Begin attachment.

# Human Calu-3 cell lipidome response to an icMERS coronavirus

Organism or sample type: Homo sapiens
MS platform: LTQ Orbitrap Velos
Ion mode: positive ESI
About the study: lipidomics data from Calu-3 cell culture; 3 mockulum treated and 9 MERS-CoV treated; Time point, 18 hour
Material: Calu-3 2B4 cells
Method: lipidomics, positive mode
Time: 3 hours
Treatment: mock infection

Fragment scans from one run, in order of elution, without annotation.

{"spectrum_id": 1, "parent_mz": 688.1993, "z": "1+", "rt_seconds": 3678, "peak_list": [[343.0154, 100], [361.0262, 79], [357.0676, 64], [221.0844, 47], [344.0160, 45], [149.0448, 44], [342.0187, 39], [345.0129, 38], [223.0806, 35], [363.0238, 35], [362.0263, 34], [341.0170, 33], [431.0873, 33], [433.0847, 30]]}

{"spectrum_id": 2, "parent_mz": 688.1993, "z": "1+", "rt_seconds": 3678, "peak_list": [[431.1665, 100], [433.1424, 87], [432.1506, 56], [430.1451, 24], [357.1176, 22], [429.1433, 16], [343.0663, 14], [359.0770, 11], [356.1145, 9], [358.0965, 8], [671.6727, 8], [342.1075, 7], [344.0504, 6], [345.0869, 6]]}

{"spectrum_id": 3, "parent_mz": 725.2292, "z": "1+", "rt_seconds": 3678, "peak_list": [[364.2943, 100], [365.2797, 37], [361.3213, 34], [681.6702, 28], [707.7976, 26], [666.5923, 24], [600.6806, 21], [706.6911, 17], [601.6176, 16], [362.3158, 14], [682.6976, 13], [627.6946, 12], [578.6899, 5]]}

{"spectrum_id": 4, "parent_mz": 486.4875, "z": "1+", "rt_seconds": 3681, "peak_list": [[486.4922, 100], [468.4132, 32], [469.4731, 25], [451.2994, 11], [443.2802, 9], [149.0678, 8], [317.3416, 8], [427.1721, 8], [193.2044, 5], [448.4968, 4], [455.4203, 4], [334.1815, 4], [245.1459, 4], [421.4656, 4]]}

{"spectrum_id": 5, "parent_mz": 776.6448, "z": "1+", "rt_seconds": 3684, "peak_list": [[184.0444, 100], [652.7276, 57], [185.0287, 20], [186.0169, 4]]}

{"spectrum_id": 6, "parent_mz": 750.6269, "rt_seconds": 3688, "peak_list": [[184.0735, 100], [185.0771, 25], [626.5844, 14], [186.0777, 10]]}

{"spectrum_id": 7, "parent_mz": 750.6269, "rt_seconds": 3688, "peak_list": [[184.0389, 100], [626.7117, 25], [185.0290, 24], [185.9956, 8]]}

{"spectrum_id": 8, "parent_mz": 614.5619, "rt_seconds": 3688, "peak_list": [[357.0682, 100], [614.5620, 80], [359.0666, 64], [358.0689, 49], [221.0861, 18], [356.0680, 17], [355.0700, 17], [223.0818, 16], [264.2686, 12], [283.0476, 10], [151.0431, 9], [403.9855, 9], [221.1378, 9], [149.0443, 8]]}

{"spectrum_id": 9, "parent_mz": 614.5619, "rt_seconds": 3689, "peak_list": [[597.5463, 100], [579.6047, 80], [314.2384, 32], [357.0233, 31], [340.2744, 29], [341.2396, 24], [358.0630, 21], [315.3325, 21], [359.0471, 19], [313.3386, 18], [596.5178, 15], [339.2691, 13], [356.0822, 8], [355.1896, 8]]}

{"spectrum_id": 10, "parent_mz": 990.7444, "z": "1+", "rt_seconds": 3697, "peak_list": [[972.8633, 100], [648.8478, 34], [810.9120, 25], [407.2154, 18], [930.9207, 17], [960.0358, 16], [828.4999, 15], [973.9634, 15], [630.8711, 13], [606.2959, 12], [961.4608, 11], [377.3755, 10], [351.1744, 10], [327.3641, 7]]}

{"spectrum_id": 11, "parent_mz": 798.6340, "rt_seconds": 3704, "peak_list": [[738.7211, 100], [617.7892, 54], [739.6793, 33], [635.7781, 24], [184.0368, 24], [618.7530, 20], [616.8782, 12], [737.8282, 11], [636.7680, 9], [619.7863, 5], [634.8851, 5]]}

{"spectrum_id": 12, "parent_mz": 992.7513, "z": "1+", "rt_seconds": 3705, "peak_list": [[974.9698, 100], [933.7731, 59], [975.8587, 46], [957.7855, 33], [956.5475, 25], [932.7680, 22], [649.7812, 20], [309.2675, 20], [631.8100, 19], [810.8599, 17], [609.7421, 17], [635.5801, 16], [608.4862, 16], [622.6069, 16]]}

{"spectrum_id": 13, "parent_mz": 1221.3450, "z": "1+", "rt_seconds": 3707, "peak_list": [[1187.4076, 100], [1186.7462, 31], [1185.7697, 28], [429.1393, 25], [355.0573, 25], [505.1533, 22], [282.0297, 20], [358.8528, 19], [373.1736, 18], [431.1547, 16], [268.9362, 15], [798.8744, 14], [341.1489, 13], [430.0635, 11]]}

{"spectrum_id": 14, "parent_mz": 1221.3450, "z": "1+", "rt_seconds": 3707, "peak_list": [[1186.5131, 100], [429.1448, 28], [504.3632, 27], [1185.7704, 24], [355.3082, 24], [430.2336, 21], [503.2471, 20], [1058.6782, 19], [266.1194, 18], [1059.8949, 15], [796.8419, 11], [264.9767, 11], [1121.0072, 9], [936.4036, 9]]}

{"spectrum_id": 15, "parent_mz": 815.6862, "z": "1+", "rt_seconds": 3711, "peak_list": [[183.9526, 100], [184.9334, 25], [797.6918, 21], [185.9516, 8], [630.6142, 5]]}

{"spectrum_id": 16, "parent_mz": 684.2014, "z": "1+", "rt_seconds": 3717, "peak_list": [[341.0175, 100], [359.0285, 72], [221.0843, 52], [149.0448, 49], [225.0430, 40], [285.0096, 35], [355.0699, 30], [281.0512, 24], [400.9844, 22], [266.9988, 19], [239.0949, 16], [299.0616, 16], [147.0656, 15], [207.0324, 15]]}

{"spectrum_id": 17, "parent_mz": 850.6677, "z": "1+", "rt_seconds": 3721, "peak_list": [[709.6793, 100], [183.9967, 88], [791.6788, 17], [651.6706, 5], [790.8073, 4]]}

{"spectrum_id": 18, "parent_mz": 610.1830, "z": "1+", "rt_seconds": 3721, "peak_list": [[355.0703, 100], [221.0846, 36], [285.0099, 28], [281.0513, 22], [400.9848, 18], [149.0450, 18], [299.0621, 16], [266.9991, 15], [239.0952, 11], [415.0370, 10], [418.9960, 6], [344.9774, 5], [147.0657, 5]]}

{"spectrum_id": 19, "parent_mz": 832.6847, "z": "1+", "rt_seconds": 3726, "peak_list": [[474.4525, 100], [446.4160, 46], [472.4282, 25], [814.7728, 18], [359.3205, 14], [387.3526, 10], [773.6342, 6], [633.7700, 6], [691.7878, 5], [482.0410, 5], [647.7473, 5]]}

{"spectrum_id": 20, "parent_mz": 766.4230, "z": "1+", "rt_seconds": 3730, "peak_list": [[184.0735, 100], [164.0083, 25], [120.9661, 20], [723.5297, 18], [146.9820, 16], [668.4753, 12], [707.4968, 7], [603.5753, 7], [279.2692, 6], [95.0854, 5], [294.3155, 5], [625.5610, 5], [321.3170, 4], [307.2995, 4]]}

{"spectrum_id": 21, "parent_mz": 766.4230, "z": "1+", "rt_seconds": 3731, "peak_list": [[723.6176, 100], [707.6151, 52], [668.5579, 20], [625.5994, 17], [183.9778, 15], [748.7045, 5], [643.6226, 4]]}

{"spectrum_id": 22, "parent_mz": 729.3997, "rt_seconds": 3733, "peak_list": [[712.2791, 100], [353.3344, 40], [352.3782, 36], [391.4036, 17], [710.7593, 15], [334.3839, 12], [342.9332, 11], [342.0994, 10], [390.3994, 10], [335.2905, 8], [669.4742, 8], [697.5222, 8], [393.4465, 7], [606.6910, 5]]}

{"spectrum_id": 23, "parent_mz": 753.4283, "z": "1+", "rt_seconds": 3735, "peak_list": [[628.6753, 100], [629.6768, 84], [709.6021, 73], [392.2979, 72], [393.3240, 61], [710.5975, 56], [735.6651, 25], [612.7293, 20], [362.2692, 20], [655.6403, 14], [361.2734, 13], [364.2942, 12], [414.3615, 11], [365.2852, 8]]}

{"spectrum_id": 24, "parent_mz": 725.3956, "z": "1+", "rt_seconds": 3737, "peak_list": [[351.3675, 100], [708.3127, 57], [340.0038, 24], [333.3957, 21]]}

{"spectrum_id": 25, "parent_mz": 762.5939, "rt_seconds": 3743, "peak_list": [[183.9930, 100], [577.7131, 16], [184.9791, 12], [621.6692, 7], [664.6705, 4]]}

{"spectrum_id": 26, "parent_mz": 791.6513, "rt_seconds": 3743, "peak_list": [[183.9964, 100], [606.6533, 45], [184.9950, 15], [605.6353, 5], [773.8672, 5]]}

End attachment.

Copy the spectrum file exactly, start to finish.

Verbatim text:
# Human Calu-3 cell lipidome response to an icMERS coronavirus

Organism or sample type: Homo sapiens
MS platform: LTQ Orbitrap Velos
Ion mode: positive ESI
About the study: lipidomics data from Calu-3 cell culture; 3 mockulum treated and 9 MERS-CoV treated; Time point, 18 hour
Material: Calu-3 2B4 cells
Method: lipidomics, positive mode
Time: 3 hours
Treatment: mock infection

Fragment scans from one run, in order of elution, without annotation.

{"spectrum_id": 1, "parent_mz": 688.1993, "z": "1+", "rt_seconds": 3678, "peak_list": [[343.0154, 100], [361.0262, 79], [357.0676, 64], [221.0844, 47], [344.0160, 45], [149.0448, 44], [342.0187, 39], [345.0129, 38], [223.0806, 35], [363.0238, 35], [362.0263, 34], [341.0170, 33], [431.0873, 33], [433.0847, 30]]}

{"spectrum_id": 2, "parent_mz": 688.1993, "z": "1+", "rt_seconds": 3678, "peak_list": [[431.1665, 100], [433.1424, 87], [432.1506, 56], [430.1451, 24], [357.1176, 22], [429.1433, 16], [343.0663, 14], [359.0770, 11], [356.1145, 9], [358.0965, 8], [671.6727, 8], [342.1075, 7], [344.0504, 6], [345.0869, 6]]}

{"spectrum_id": 3, "parent_mz": 725.2292, "z": "1+", "rt_seconds": 3678, "peak_list": [[364.2943, 100], [365.2797, 37], [361.3213, 34], [681.6702, 28], [707.7976, 26], [666.5923, 24], [600.6806, 21], [706.6911, 17], [601.6176, 16], [362.3158, 14], [682.6976, 13], [627.6946, 12], [578.6899, 5]]}

{"spectrum_id": 4, "parent_mz": 486.4875, "z": "1+", "rt_seconds": 3681, "peak_list": [[486.4922, 100], [468.4132, 32], [469.4731, 25], [451.2994, 11], [443.2802, 9], [149.0678, 8], [317.3416, 8], [427.1721, 8], [193.2044, 5], [448.4968, 4], [455.4203, 4], [334.1815, 4], [245.1459, 4], [421.4656, 4]]}

{"spectrum_id": 5, "parent_mz": 776.6448, "z": "1+", "rt_seconds": 3684, "peak_list": [[184.0444, 100], [652.7276, 57], [185.0287, 20], [186.0169, 4]]}

{"spectrum_id": 6, "parent_mz": 750.6269, "rt_seconds": 3688, "peak_list": [[184.0735, 100], [185.0771, 25], [626.5844, 14], [186.0777, 10]]}

{"spectrum_id": 7, "parent_mz": 750.6269, "rt_seconds": 3688, "peak_list": [[184.0389, 100], [626.7117, 25], [185.0290, 24], [185.9956, 8]]}

{"spectrum_id": 8, "parent_mz": 614.5619, "rt_seconds": 3688, "peak_list": [[357.0682, 100], [614.5620, 80], [359.0666, 64], [358.0689, 49], [221.0861, 18], [356.0680, 17], [355.0700, 17], [223.0818, 16], [264.2686, 12], [283.0476, 10], [151.0431, 9], [403.9855, 9], [221.1378, 9], [149.0443, 8]]}

{"spectrum_id": 9, "parent_mz": 614.5619, "rt_seconds": 3689, "peak_list": [[597.5463, 100], [579.6047, 80], [314.2384, 32], [357.0233, 31], [340.2744, 29], [341.2396, 24], [358.0630, 21], [315.3325, 21], [359.0471, 19], [313.3386, 18], [596.5178, 15], [339.2691, 13], [356.0822, 8], [355.1896, 8]]}

{"spectrum_id": 10, "parent_mz": 990.7444, "z": "1+", "rt_seconds": 3697, "peak_list": [[972.8633, 100], [648.8478, 34], [810.9120, 25], [407.2154, 18], [930.9207, 17], [960.0358, 16], [828.4999, 15], [973.9634, 15], [630.8711, 13], [606.2959, 12], [961.4608, 11], [377.3755, 10], [351.1744, 10], [327.3641, 7]]}

{"spectrum_id": 11, "parent_mz": 798.6340, "rt_seconds": 3704, "peak_list": [[738.7211, 100], [617.7892, 54], [739.6793, 33], [635.7781, 24], [184.0368, 24], [618.7530, 20], [616.8782, 12], [737.8282, 11], [636.7680, 9], [619.7863, 5], [634.8851, 5]]}

{"spectrum_id": 12, "parent_mz": 992.7513, "z": "1+", "rt_seconds": 3705, "peak_list": [[974.9698, 100], [933.7731, 59], [975.8587, 46], [957.7855, 33], [956.5475, 25], [932.7680, 22], [649.7812, 20], [309.2675, 20], [631.8100, 19], [810.8599, 17], [609.7421, 17], [635.5801, 16], [608.4862, 16], [622.6069, 16]]}

{"spectrum_id": 13, "parent_mz": 1221.3450, "z": "1+", "rt_seconds": 3707, "peak_list": [[1187.4076, 100], [1186.7462, 31], [1185.7697, 28], [429.1393, 25], [355.0573, 25], [505.1533, 22], [282.0297, 20], [358.8528, 19], [373.1736, 18], [431.1547, 16], [268.9362, 15], [798.8744, 14], [341.1489, 13], [430.0635, 11]]}

{"spectrum_id": 14, "parent_mz": 1221.3450, "z": "1+", "rt_seconds": 3707, "peak_list": [[1186.5131, 100], [429.1448, 28], [504.3632, 27], [1185.7704, 24], [355.3082, 24], [430.2336, 21], [503.2471, 20], [1058.6782, 19], [266.1194, 18], [1059.8949, 15], [796.8419, 11], [264.9767, 11], [1121.0072, 9], [936.4036, 9]]}

{"spectrum_id": 15, "parent_mz": 815.6862, "z": "1+", "rt_seconds": 3711, "peak_list": [[183.9526, 100], [184.9334, 25], [797.6918, 21], [185.9516, 8], [630.6142, 5]]}

{"spectrum_id": 16, "parent_mz": 684.2014, "z": "1+", "rt_seconds": 3717, "peak_list": [[341.0175, 100], [359.0285, 72], [221.0843, 52], [149.0448, 49], [225.0430, 40], [285.0096, 35], [355.0699, 30], [281.0512, 24], [400.9844, 22], [266.9988, 19], [239.0949, 16], [299.0616, 16], [147.0656, 15], [207.0324, 15]]}

{"spectrum_id": 17, "parent_mz": 850.6677, "z": "1+", "rt_seconds": 3721, "peak_list": [[709.6793, 100], [183.9967, 88], [791.6788, 17], [651.6706, 5], [790.8073, 4]]}

{"spectrum_id": 18, "parent_mz": 610.1830, "z": "1+", "rt_seconds": 3721, "peak_list": [[355.0703, 100], [221.0846, 36], [285.0099, 28], [281.0513, 22], [400.9848, 18], [149.0450, 18], [299.0621, 16], [266.9991, 15], [239.0952, 11], [415.0370, 10], [418.9960, 6], [344.9774, 5], [147.0657, 5]]}

{"spectrum_id": 19, "parent_mz": 832.6847, "z": "1+", "rt_seconds": 3726, "peak_list": [[474.4525, 100], [446.4160, 46], [472.4282, 25], [814.7728, 18], [359.3205, 14], [387.3526, 10], [773.6342, 6], [633.7700, 6], [691.7878, 5], [482.0410, 5], [647.7473, 5]]}

{"spectrum_id": 20, "parent_mz": 766.4230, "z": "1+", "rt_seconds": 3730, "peak_list": [[184.0735, 100], [164.0083, 25], [120.9661, 20], [723.5297, 18], [146.9820, 16], [668.4753, 12], [707.4968, 7], [603.5753, 7], [279.2692, 6], [95.0854, 5], [294.3155, 5], [625.5610, 5], [321.3170, 4], [307.2995, 4]]}

{"spectrum_id": 21, "parent_mz": 766.4230, "z": "1+", "rt_seconds": 3731, "peak_list": [[723.6176, 100], [707.6151, 52], [668.5579, 20], [625.5994, 17], [183.9778, 15], [748.7045, 5], [643.6226, 4]]}

{"spectrum_id": 22, "parent_mz": 729.3997, "rt_seconds": 3733, "peak_list": [[712.2791, 100], [353.3344, 40], [352.3782, 36], [391.4036, 17], [710.7593, 15], [334.3839, 12], [342.9332, 11], [342.0994, 10], [390.3994, 10], [335.2905, 8], [669.4742, 8], [697.5222, 8], [393.4465, 7], [606.6910, 5]]}

{"spectrum_id": 23, "parent_mz": 753.4283, "z": "1+", "rt_seconds": 3735, "peak_list": [[628.6753, 100], [629.6768, 84], [709.6021, 73], [392.2979, 72], [393.3240, 61], [710.5975, 56], [735.6651, 25], [612.7293, 20], [362.2692, 20], [655.6403, 14], [361.2734, 13], [364.2942, 12], [414.3615, 11], [365.2852, 8]]}

{"spectrum_id": 24, "parent_mz": 725.3956, "z": "1+", "rt_seconds": 3737, "peak_list": [[351.3675, 100], [708.3127, 57], [340.0038, 24], [333.3957, 21]]}

{"spectrum_id": 25, "parent_mz": 762.5939, "rt_seconds": 3743, "peak_list": [[183.9930, 100], [577.7131, 16], [184.9791, 12], [621.6692, 7], [664.6705, 4]]}

{"spectrum_id": 26, "parent_mz": 791.6513, "rt_seconds": 3743, "peak_list": [[183.9964, 100], [606.6533, 45], [184.9950, 15], [605.6353, 5], [773.8672, 5]]}